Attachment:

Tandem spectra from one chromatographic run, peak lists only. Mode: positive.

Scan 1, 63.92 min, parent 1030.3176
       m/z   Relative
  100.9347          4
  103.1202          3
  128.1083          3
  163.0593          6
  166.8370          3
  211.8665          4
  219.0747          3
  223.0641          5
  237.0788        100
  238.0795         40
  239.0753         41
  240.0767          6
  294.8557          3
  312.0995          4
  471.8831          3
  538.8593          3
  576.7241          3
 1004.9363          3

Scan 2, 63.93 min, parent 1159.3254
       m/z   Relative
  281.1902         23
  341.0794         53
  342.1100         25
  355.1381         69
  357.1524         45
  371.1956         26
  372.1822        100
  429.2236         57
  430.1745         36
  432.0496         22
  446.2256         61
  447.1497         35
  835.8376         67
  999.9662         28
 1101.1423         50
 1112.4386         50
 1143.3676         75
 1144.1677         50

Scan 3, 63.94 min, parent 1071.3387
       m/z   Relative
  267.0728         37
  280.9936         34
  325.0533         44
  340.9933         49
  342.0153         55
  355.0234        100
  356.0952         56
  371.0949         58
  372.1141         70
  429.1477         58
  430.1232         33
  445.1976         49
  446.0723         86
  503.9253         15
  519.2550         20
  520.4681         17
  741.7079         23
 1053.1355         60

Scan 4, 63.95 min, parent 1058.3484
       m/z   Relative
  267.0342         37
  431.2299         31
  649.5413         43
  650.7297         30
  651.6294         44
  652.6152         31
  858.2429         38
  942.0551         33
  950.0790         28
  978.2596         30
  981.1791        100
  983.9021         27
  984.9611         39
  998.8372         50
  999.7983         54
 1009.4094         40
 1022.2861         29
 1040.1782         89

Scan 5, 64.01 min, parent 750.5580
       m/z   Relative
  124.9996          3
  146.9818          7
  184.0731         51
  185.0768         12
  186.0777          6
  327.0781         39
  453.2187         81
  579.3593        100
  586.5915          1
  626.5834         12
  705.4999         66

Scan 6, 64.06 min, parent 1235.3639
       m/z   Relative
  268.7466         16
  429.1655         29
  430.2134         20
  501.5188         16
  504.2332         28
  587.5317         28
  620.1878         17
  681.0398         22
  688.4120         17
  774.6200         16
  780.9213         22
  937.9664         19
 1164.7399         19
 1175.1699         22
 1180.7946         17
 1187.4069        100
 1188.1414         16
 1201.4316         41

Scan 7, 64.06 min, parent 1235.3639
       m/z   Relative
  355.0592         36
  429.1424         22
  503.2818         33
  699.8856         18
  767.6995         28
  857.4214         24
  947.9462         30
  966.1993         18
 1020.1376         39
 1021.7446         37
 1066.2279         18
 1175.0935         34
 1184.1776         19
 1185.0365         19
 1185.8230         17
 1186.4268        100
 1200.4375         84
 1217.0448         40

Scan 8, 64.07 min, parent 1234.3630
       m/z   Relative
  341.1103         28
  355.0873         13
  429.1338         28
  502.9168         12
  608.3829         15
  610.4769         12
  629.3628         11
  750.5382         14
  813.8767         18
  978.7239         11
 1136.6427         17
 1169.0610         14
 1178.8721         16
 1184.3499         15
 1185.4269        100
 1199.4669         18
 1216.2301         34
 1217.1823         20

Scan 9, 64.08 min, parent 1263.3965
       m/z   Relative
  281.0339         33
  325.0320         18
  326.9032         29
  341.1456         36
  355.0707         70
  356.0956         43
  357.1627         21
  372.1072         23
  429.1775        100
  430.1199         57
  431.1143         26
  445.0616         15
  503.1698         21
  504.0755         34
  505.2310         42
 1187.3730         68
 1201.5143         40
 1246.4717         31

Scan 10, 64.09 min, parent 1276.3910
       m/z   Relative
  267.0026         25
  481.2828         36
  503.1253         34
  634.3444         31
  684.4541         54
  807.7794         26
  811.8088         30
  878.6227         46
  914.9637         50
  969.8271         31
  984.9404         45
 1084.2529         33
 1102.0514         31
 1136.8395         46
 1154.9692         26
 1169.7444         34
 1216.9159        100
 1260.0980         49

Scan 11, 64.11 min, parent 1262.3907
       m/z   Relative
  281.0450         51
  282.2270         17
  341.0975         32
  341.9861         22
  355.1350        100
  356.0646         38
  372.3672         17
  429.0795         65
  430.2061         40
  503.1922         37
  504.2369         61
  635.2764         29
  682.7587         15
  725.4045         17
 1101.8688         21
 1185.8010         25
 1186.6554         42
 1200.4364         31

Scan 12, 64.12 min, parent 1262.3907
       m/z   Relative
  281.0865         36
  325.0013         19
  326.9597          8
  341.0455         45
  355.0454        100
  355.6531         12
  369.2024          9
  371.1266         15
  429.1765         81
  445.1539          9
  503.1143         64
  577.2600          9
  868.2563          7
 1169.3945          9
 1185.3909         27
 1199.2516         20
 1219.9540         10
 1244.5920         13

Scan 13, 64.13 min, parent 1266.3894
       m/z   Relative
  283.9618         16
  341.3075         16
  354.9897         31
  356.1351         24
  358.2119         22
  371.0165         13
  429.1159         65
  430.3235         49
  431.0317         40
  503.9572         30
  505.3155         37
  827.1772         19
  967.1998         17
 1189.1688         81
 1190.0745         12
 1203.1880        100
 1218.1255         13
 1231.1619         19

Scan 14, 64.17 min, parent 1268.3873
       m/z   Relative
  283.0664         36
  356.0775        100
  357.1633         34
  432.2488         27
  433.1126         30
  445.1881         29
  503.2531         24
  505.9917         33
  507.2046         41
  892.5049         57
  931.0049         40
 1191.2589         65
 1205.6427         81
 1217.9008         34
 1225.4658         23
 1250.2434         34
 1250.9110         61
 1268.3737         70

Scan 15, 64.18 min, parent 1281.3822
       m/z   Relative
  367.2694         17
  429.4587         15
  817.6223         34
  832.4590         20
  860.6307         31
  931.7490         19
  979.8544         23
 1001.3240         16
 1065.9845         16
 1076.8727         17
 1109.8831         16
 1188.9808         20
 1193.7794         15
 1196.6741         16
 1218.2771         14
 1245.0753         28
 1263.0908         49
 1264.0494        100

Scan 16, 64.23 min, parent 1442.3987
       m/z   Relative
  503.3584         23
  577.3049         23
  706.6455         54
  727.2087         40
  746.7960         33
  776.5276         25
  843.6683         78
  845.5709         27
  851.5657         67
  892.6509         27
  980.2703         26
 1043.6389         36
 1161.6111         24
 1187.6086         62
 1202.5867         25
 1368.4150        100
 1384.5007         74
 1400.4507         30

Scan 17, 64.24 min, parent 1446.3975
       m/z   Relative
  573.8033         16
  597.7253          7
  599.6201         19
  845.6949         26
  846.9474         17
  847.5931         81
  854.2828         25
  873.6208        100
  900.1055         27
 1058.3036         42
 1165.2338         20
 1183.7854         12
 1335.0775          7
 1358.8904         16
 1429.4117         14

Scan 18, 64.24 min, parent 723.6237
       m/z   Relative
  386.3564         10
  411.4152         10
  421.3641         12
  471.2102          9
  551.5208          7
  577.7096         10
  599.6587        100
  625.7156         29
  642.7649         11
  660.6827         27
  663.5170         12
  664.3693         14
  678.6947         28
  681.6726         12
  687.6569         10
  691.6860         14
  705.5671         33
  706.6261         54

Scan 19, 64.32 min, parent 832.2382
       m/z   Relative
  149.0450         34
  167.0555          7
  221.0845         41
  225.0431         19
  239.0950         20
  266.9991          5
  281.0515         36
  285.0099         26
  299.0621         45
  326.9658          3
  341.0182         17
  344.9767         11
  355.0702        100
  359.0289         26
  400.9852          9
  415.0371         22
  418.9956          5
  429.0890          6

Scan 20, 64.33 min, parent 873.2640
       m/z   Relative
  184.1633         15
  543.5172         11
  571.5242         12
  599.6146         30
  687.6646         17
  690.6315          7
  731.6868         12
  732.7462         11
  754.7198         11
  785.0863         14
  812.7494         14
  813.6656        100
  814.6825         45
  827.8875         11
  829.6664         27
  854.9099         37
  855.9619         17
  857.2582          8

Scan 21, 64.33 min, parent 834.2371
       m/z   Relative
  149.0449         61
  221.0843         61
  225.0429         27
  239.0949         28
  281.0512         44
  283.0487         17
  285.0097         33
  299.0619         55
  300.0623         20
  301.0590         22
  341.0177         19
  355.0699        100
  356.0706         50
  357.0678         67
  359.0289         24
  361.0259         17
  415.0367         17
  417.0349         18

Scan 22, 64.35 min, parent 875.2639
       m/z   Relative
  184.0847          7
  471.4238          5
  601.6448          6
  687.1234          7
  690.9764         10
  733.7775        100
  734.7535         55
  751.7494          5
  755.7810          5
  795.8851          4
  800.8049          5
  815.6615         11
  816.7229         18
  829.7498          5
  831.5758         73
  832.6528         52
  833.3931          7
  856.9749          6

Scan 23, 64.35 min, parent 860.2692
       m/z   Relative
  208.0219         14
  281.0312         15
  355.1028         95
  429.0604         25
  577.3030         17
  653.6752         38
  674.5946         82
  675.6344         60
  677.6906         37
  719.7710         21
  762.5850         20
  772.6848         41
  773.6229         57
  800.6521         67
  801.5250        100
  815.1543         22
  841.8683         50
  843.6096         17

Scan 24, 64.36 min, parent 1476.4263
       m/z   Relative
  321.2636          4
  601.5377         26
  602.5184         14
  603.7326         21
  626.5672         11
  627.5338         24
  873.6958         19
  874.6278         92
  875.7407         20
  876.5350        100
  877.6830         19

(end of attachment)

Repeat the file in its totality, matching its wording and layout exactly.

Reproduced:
Tandem spectra from one chromatographic run, peak lists only. Mode: positive.

Scan 1, 63.92 min, parent 1030.3176
       m/z   Relative
  100.9347          4
  103.1202          3
  128.1083          3
  163.0593          6
  166.8370          3
  211.8665          4
  219.0747          3
  223.0641          5
  237.0788        100
  238.0795         40
  239.0753         41
  240.0767          6
  294.8557          3
  312.0995          4
  471.8831          3
  538.8593          3
  576.7241          3
 1004.9363          3

Scan 2, 63.93 min, parent 1159.3254
       m/z   Relative
  281.1902         23
  341.0794         53
  342.1100         25
  355.1381         69
  357.1524         45
  371.1956         26
  372.1822        100
  429.2236         57
  430.1745         36
  432.0496         22
  446.2256         61
  447.1497         35
  835.8376         67
  999.9662         28
 1101.1423         50
 1112.4386         50
 1143.3676         75
 1144.1677         50

Scan 3, 63.94 min, parent 1071.3387
       m/z   Relative
  267.0728         37
  280.9936         34
  325.0533         44
  340.9933         49
  342.0153         55
  355.0234        100
  356.0952         56
  371.0949         58
  372.1141         70
  429.1477         58
  430.1232         33
  445.1976         49
  446.0723         86
  503.9253         15
  519.2550         20
  520.4681         17
  741.7079         23
 1053.1355         60

Scan 4, 63.95 min, parent 1058.3484
       m/z   Relative
  267.0342         37
  431.2299         31
  649.5413         43
  650.7297         30
  651.6294         44
  652.6152         31
  858.2429         38
  942.0551         33
  950.0790         28
  978.2596         30
  981.1791        100
  983.9021         27
  984.9611         39
  998.8372         50
  999.7983         54
 1009.4094         40
 1022.2861         29
 1040.1782         89

Scan 5, 64.01 min, parent 750.5580
       m/z   Relative
  124.9996          3
  146.9818          7
  184.0731         51
  185.0768         12
  186.0777          6
  327.0781         39
  453.2187         81
  579.3593        100
  586.5915          1
  626.5834         12
  705.4999         66

Scan 6, 64.06 min, parent 1235.3639
       m/z   Relative
  268.7466         16
  429.1655         29
  430.2134         20
  501.5188         16
  504.2332         28
  587.5317         28
  620.1878         17
  681.0398         22
  688.4120         17
  774.6200         16
  780.9213         22
  937.9664         19
 1164.7399         19
 1175.1699         22
 1180.7946         17
 1187.4069        100
 1188.1414         16
 1201.4316         41

Scan 7, 64.06 min, parent 1235.3639
       m/z   Relative
  355.0592         36
  429.1424         22
  503.2818         33
  699.8856         18
  767.6995         28
  857.4214         24
  947.9462         30
  966.1993         18
 1020.1376         39
 1021.7446         37
 1066.2279         18
 1175.0935         34
 1184.1776         19
 1185.0365         19
 1185.8230         17
 1186.4268        100
 1200.4375         84
 1217.0448         40

Scan 8, 64.07 min, parent 1234.3630
       m/z   Relative
  341.1103         28
  355.0873         13
  429.1338         28
  502.9168         12
  608.3829         15
  610.4769         12
  629.3628         11
  750.5382         14
  813.8767         18
  978.7239         11
 1136.6427         17
 1169.0610         14
 1178.8721         16
 1184.3499         15
 1185.4269        100
 1199.4669         18
 1216.2301         34
 1217.1823         20

Scan 9, 64.08 min, parent 1263.3965
       m/z   Relative
  281.0339         33
  325.0320         18
  326.9032         29
  341.1456         36
  355.0707         70
  356.0956         43
  357.1627         21
  372.1072         23
  429.1775        100
  430.1199         57
  431.1143         26
  445.0616         15
  503.1698         21
  504.0755         34
  505.2310         42
 1187.3730         68
 1201.5143         40
 1246.4717         31

Scan 10, 64.09 min, parent 1276.3910
       m/z   Relative
  267.0026         25
  481.2828         36
  503.1253         34
  634.3444         31
  684.4541         54
  807.7794         26
  811.8088         30
  878.6227         46
  914.9637         50
  969.8271         31
  984.9404         45
 1084.2529         33
 1102.0514         31
 1136.8395         46
 1154.9692         26
 1169.7444         34
 1216.9159        100
 1260.0980         49

Scan 11, 64.11 min, parent 1262.3907
       m/z   Relative
  281.0450         51
  282.2270         17
  341.0975         32
  341.9861         22
  355.1350        100
  356.0646         38
  372.3672         17
  429.0795         65
  430.2061         40
  503.1922         37
  504.2369         61
  635.2764         29
  682.7587         15
  725.4045         17
 1101.8688         21
 1185.8010         25
 1186.6554         42
 1200.4364         31

Scan 12, 64.12 min, parent 1262.3907
       m/z   Relative
  281.0865         36
  325.0013         19
  326.9597          8
  341.0455         45
  355.0454        100
  355.6531         12
  369.2024          9
  371.1266         15
  429.1765         81
  445.1539          9
  503.1143         64
  577.2600          9
  868.2563          7
 1169.3945          9
 1185.3909         27
 1199.2516         20
 1219.9540         10
 1244.5920         13

Scan 13, 64.13 min, parent 1266.3894
       m/z   Relative
  283.9618         16
  341.3075         16
  354.9897         31
  356.1351         24
  358.2119         22
  371.0165         13
  429.1159         65
  430.3235         49
  431.0317         40
  503.9572         30
  505.3155         37
  827.1772         19
  967.1998         17
 1189.1688         81
 1190.0745         12
 1203.1880        100
 1218.1255         13
 1231.1619         19

Scan 14, 64.17 min, parent 1268.3873
       m/z   Relative
  283.0664         36
  356.0775        100
  357.1633         34
  432.2488         27
  433.1126         30
  445.1881         29
  503.2531         24
  505.9917         33
  507.2046         41
  892.5049         57
  931.0049         40
 1191.2589         65
 1205.6427         81
 1217.9008         34
 1225.4658         23
 1250.2434         34
 1250.9110         61
 1268.3737         70

Scan 15, 64.18 min, parent 1281.3822
       m/z   Relative
  367.2694         17
  429.4587         15
  817.6223         34
  832.4590         20
  860.6307         31
  931.7490         19
  979.8544         23
 1001.3240         16
 1065.9845         16
 1076.8727         17
 1109.8831         16
 1188.9808         20
 1193.7794         15
 1196.6741         16
 1218.2771         14
 1245.0753         28
 1263.0908         49
 1264.0494        100

Scan 16, 64.23 min, parent 1442.3987
       m/z   Relative
  503.3584         23
  577.3049         23
  706.6455         54
  727.2087         40
  746.7960         33
  776.5276         25
  843.6683         78
  845.5709         27
  851.5657         67
  892.6509         27
  980.2703         26
 1043.6389         36
 1161.6111         24
 1187.6086         62
 1202.5867         25
 1368.4150        100
 1384.5007         74
 1400.4507         30

Scan 17, 64.24 min, parent 1446.3975
       m/z   Relative
  573.8033         16
  597.7253          7
  599.6201         19
  845.6949         26
  846.9474         17
  847.5931         81
  854.2828         25
  873.6208        100
  900.1055         27
 1058.3036         42
 1165.2338         20
 1183.7854         12
 1335.0775          7
 1358.8904         16
 1429.4117         14

Scan 18, 64.24 min, parent 723.6237
       m/z   Relative
  386.3564         10
  411.4152         10
  421.3641         12
  471.2102          9
  551.5208          7
  577.7096         10
  599.6587        100
  625.7156         29
  642.7649         11
  660.6827         27
  663.5170         12
  664.3693         14
  678.6947         28
  681.6726         12
  687.6569         10
  691.6860         14
  705.5671         33
  706.6261         54

Scan 19, 64.32 min, parent 832.2382
       m/z   Relative
  149.0450         34
  167.0555          7
  221.0845         41
  225.0431         19
  239.0950         20
  266.9991          5
  281.0515         36
  285.0099         26
  299.0621         45
  326.9658          3
  341.0182         17
  344.9767         11
  355.0702        100
  359.0289         26
  400.9852          9
  415.0371         22
  418.9956          5
  429.0890          6

Scan 20, 64.33 min, parent 873.2640
       m/z   Relative
  184.1633         15
  543.5172         11
  571.5242         12
  599.6146         30
  687.6646         17
  690.6315          7
  731.6868         12
  732.7462         11
  754.7198         11
  785.0863         14
  812.7494         14
  813.6656        100
  814.6825         45
  827.8875         11
  829.6664         27
  854.9099         37
  855.9619         17
  857.2582          8

Scan 21, 64.33 min, parent 834.2371
       m/z   Relative
  149.0449         61
  221.0843         61
  225.0429         27
  239.0949         28
  281.0512         44
  283.0487         17
  285.0097         33
  299.0619         55
  300.0623         20
  301.0590         22
  341.0177         19
  355.0699        100
  356.0706         50
  357.0678         67
  359.0289         24
  361.0259         17
  415.0367         17
  417.0349         18

Scan 22, 64.35 min, parent 875.2639
       m/z   Relative
  184.0847          7
  471.4238          5
  601.6448          6
  687.1234          7
  690.9764         10
  733.7775        100
  734.7535         55
  751.7494          5
  755.7810          5
  795.8851          4
  800.8049          5
  815.6615         11
  816.7229         18
  829.7498          5
  831.5758         73
  832.6528         52
  833.3931          7
  856.9749          6

Scan 23, 64.35 min, parent 860.2692
       m/z   Relative
  208.0219         14
  281.0312         15
  355.1028         95
  429.0604         25
  577.3030         17
  653.6752         38
  674.5946         82
  675.6344         60
  677.6906         37
  719.7710         21
  762.5850         20
  772.6848         41
  773.6229         57
  800.6521         67
  801.5250        100
  815.1543         22
  841.8683         50
  843.6096         17

Scan 24, 64.36 min, parent 1476.4263
       m/z   Relative
  321.2636          4
  601.5377         26
  602.5184         14
  603.7326         21
  626.5672         11
  627.5338         24
  873.6958         19
  874.6278         92
  875.7407         20
  876.5350        100
  877.6830         19